Neurons live for scores of years, but the ion channels and receptors that are important for signaling in the brain are replaced continuously in hours and days. Therefore, maintaining stable brain function requires understanding how the brain rebuilds itself and renews itself while functioning. Moreover, mechanisms that maintain brain stability must be balanced by processes that allow flexibility for development and learning. This project develops new computational models to understand the homeostatic mechanisms in the brain that maintain stable function despite perturbations of all kinds. A variety of models of varying complexity will be developed and studied. These include biologically plausible self-regulating models that specifically describe mRNA expression and protein synthesis, trafficking and degradation. The goal is not to model all the details of these processes, but to determine how the number of steps involved in regulation, their dynamics, and the way they are coupled affect the qualitative outcome of regulation in neurons. Additionally, models of homeostatic sensors and set points will be built using plausible Ca2+- dependent biochemical reaction schemes. Studies will determine how their reaction rates influence set-points. Finally, homeostatic regulation will be examined in small networks of neurons to determine how homeostatic regulation of synaptic and intrinsic properties can produce compensation to a variety of perturbations. This work will provide insight into the effects of mutations in ion channels on network function, as well as help understand the kinds of compensations that can occur in networks as a response of long-term or short-term pharmacological treatments. Understanding homeostatic regulation in the brain will give insight into nervous system disorders such as epilepsy, chronic pain, long-term pharmacological treatments, changes in reflex pathways subsequent to spinal cord lesions, and a variety of other perturbations to nervous systems.

Agency
National Institute of Health (NIH)
Institute
National Institute of Neurological Disorders and Stroke (NINDS)
Type
Research Program Projects (P01)
Project #
5P01NS079419-02
Application #
8743094
Study Section
National Institute of Neurological Disorders and Stroke Initial Review Group (NSD)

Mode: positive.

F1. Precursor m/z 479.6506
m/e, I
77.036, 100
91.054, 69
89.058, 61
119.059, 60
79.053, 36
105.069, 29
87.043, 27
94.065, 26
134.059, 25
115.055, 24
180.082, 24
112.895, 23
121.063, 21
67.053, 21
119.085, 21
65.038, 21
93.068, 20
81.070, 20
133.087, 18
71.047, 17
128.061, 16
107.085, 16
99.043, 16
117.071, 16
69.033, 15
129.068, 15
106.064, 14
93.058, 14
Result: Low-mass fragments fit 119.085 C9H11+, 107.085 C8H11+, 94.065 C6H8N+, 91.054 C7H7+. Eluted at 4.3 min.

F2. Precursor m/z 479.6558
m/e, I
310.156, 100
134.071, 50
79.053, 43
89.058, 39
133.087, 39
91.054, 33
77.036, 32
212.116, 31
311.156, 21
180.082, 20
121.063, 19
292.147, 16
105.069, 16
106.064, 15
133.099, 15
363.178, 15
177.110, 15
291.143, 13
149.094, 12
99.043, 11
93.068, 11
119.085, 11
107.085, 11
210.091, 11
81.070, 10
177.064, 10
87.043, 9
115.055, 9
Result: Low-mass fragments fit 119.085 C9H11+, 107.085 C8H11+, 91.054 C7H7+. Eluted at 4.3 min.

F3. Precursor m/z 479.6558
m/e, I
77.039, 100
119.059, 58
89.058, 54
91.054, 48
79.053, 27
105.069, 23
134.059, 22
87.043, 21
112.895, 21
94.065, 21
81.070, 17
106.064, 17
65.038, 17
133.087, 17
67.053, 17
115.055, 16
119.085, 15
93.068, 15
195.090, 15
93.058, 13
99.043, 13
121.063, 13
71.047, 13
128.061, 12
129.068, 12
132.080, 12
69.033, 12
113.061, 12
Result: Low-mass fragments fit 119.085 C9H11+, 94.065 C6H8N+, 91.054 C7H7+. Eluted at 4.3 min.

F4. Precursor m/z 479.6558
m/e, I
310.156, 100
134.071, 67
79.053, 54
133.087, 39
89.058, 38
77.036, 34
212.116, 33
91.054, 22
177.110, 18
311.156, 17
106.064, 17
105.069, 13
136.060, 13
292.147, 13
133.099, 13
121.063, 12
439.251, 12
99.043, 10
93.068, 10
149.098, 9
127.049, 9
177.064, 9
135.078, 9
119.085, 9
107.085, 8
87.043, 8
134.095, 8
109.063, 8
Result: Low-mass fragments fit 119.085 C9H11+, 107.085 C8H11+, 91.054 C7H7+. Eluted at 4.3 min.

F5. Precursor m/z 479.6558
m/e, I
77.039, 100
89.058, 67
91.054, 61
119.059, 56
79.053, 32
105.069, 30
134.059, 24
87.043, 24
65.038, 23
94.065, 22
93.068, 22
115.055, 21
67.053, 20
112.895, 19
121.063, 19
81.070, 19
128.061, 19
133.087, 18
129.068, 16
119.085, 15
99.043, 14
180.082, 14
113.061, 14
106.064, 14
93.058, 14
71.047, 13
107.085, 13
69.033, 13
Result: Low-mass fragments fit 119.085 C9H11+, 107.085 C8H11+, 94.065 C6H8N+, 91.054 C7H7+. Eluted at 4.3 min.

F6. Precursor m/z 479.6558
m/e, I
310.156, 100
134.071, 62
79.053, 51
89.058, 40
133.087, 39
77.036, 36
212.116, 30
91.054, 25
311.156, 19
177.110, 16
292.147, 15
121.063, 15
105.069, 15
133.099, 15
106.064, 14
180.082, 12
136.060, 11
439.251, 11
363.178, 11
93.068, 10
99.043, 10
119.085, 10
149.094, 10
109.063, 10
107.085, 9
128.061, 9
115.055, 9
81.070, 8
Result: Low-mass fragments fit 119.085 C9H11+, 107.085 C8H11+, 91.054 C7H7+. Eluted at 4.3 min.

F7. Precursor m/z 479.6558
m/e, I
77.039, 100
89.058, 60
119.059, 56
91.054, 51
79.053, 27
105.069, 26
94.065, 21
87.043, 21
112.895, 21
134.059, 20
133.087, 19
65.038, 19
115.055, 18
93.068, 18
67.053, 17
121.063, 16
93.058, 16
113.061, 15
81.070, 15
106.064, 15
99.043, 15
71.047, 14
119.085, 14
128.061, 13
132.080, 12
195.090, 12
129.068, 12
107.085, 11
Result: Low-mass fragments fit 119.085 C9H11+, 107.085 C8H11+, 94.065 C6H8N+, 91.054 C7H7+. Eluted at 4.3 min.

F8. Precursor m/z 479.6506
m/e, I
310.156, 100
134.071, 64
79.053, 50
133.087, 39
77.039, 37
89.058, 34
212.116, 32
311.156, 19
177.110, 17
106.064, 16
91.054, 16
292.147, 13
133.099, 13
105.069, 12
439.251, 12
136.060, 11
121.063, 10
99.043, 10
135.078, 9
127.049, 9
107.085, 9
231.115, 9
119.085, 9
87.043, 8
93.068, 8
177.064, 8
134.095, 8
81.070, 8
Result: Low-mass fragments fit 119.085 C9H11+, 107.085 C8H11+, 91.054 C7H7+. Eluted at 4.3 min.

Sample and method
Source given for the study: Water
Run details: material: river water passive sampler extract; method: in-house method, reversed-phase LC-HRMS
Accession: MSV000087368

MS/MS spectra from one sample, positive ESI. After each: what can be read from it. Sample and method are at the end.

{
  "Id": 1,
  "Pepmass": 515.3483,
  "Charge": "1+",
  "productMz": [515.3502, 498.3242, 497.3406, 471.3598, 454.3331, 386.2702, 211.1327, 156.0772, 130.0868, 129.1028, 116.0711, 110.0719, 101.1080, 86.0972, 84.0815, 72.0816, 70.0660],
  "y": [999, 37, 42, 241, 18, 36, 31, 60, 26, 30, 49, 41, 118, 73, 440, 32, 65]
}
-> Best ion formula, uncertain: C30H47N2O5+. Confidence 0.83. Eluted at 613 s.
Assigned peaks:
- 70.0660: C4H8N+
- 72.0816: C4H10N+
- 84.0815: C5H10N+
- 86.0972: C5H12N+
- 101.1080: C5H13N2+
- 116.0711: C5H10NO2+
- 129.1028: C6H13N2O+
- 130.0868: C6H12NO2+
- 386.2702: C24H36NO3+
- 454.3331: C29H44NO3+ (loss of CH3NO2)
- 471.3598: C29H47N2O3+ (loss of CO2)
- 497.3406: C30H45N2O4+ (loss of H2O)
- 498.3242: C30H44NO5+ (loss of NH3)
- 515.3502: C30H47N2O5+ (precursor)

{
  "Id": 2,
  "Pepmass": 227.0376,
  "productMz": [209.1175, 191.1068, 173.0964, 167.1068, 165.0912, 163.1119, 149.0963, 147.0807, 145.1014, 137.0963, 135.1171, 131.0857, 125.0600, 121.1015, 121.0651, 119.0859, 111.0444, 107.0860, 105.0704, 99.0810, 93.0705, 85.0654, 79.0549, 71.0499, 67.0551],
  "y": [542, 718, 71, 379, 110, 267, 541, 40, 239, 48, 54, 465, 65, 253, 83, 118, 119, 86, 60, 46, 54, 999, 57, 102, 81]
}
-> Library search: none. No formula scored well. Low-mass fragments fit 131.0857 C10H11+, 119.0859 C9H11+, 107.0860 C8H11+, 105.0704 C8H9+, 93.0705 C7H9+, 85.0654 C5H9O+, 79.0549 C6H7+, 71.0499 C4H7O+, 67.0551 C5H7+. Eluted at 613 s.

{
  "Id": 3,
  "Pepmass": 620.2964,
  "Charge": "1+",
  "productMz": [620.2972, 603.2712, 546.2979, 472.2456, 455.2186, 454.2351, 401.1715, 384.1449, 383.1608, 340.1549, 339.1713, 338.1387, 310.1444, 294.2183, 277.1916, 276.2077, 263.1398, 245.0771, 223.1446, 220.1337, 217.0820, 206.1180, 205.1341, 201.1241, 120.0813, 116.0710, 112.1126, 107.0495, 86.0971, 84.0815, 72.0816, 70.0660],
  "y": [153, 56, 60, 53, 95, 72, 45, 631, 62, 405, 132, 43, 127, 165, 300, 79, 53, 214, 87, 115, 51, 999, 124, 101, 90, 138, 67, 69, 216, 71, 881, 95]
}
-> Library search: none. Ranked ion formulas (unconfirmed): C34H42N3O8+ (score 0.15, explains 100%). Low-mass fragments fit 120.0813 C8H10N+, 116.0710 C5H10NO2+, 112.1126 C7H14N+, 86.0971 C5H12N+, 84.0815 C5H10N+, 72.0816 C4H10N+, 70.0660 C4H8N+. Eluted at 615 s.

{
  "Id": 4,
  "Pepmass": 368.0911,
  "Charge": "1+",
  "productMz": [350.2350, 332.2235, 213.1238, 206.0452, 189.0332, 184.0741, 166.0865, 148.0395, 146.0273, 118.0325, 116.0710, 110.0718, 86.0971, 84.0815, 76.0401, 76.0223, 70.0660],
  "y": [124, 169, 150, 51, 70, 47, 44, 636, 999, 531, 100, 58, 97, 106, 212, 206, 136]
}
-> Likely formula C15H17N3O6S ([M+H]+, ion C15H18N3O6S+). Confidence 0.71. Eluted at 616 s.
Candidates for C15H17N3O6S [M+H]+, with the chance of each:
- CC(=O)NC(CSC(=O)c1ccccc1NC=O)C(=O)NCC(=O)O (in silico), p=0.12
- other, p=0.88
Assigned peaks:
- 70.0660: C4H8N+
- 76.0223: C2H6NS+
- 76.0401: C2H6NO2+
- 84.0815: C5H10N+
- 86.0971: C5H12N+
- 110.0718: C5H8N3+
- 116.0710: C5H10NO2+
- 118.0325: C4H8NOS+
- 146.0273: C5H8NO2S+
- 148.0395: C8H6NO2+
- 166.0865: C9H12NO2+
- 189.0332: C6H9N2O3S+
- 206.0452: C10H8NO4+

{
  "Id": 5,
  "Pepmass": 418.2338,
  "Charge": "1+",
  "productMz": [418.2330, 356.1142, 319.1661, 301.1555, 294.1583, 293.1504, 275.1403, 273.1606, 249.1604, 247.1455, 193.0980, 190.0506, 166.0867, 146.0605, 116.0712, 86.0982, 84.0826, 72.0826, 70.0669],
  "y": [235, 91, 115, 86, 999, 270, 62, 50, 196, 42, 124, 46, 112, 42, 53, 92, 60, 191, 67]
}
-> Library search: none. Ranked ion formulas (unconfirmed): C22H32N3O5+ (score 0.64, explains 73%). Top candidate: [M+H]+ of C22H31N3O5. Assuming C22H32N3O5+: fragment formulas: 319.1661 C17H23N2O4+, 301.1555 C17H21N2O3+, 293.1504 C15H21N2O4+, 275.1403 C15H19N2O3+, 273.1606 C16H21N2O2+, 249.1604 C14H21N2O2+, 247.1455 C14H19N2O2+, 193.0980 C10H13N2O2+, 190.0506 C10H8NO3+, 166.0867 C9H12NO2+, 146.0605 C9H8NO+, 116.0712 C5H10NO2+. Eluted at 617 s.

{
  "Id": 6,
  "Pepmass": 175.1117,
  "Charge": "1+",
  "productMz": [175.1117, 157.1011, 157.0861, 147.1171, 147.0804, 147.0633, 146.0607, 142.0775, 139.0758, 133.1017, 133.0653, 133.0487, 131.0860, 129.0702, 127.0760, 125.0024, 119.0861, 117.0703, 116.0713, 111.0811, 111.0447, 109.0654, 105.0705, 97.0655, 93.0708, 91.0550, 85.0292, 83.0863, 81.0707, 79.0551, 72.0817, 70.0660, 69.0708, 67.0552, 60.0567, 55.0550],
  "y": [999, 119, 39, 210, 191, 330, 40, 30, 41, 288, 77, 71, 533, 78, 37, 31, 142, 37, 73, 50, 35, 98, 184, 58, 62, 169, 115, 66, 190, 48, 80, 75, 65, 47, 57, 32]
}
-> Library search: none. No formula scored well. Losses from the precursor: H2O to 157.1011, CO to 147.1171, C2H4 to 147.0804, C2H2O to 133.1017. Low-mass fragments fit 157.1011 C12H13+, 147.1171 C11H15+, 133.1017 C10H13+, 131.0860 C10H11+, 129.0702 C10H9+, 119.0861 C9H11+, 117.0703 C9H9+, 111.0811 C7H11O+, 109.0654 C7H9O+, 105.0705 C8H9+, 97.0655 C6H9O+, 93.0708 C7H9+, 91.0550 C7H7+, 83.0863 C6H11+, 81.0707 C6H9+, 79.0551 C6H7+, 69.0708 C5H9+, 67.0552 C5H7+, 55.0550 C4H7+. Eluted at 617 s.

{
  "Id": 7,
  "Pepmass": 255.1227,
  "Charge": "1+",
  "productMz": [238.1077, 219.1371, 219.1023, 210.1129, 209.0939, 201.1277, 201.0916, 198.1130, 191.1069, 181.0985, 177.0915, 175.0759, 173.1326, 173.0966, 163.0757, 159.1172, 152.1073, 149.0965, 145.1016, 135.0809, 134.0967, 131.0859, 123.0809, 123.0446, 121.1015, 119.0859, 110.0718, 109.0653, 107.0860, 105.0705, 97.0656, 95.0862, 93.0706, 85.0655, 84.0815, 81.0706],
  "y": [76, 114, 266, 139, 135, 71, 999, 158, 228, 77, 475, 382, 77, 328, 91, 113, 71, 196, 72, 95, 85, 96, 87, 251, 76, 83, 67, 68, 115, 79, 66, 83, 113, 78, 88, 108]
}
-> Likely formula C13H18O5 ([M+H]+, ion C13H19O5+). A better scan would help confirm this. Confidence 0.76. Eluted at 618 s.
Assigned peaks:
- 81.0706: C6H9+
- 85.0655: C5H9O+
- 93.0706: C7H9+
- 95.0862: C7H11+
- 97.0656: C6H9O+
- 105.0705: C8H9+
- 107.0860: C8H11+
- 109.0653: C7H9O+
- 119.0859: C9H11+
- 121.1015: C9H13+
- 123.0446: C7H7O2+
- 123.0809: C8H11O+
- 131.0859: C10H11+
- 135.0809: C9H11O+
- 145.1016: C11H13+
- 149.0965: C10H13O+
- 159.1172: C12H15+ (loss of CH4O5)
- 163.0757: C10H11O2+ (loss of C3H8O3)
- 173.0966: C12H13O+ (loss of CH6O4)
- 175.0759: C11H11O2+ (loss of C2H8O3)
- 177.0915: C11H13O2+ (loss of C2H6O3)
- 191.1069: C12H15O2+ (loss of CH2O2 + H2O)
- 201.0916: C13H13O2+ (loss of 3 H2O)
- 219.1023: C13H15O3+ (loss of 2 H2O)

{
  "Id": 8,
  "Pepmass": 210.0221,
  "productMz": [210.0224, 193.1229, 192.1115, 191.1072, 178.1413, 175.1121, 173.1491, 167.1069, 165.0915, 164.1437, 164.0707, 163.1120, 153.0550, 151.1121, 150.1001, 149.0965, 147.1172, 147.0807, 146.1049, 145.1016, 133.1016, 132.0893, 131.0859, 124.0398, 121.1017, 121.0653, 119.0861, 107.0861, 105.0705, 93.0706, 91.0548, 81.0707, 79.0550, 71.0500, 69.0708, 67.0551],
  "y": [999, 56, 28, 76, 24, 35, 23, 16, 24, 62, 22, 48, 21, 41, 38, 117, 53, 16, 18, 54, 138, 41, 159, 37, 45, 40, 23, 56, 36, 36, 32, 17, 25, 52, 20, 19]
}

Project Start
Project End
Budget Start
2014-07-01
Budget End
2015-06-30
Support Year
2
Fiscal Year
2014
Total Cost
Indirect Cost
Name
Brandeis University
Department
Type
DUNS #
City
Waltham
State
MA
Country
United States
Zip Code
02453
Joseph, Annelise; Turrigiano, Gina G (2017) All for One But Not One for All: Excitatory Synaptic Scaling and Intrinsic Excitability Are Coregulated by CaMKIV, Whereas Inhibitory Synaptic Scaling Is Under Independent Control. J Neurosci 37:6778-6785
O'Toole, Sean M; Ferrer, Monica M; Mekonnen, Jennifer et al. (2017) Dicer maintains the identity and function of proprioceptive sensory neurons. J Neurophysiol 117:1057-1069
Abraira, Victoria E; Kuehn, Emily D; Chirila, Anda M et al. (2017) The Cellular and Synaptic Architecture of the Mechanosensory Dorsal Horn. Cell 168:295-310.e19
Cannon, Jonathan; Miller, Paul (2017) Stable Control of Firing Rate Mean and Variance by Dual Homeostatic Mechanisms. J Math Neurosci 7:1
Choy, Julian M C; Suzuki, Norimitsu; Shima, Yasuyuki et al. (2017) Optogenetic Mapping of Intracortical Circuits Originating from Semilunar Cells in the Piriform Cortex. Cereb Cortex 27:589-601
Williams, Alex H; O'Donnell, Cian; Sejnowski, Terrence J et al. (2016) Dendritic trafficking faces physiologically critical speed-precision tradeoffs. Elife 5:
Gjorgjieva, Julijana; Drion, Guillaume; Marder, Eve (2016) Computational implications of biophysical diversity and multiple timescales in neurons and synapses for circuit performance. Curr Opin Neurobiol 37:44-52
Crittenden, Jill R; Tillberg, Paul W; Riad, Michael H et al. (2016) Striosome-dendron bouquets highlight a unique striatonigral circuit targeting dopamine-containing neurons. Proc Natl Acad Sci U S A 113:11318-11323
O'Leary, Timothy; Marder, Eve (2016) Temperature-Robust Neural Function from Activity-Dependent Ion Channel Regulation. Curr Biol 26:2935-2941
Steinmetz, Celine C; Tatavarty, Vedakumar; Sugino, Ken et al. (2016) Upregulation of ?3A Drives Homeostatic Plasticity by Rerouting AMPAR into the Recycling Endosomal Pathway. Cell Rep 16:2711-2722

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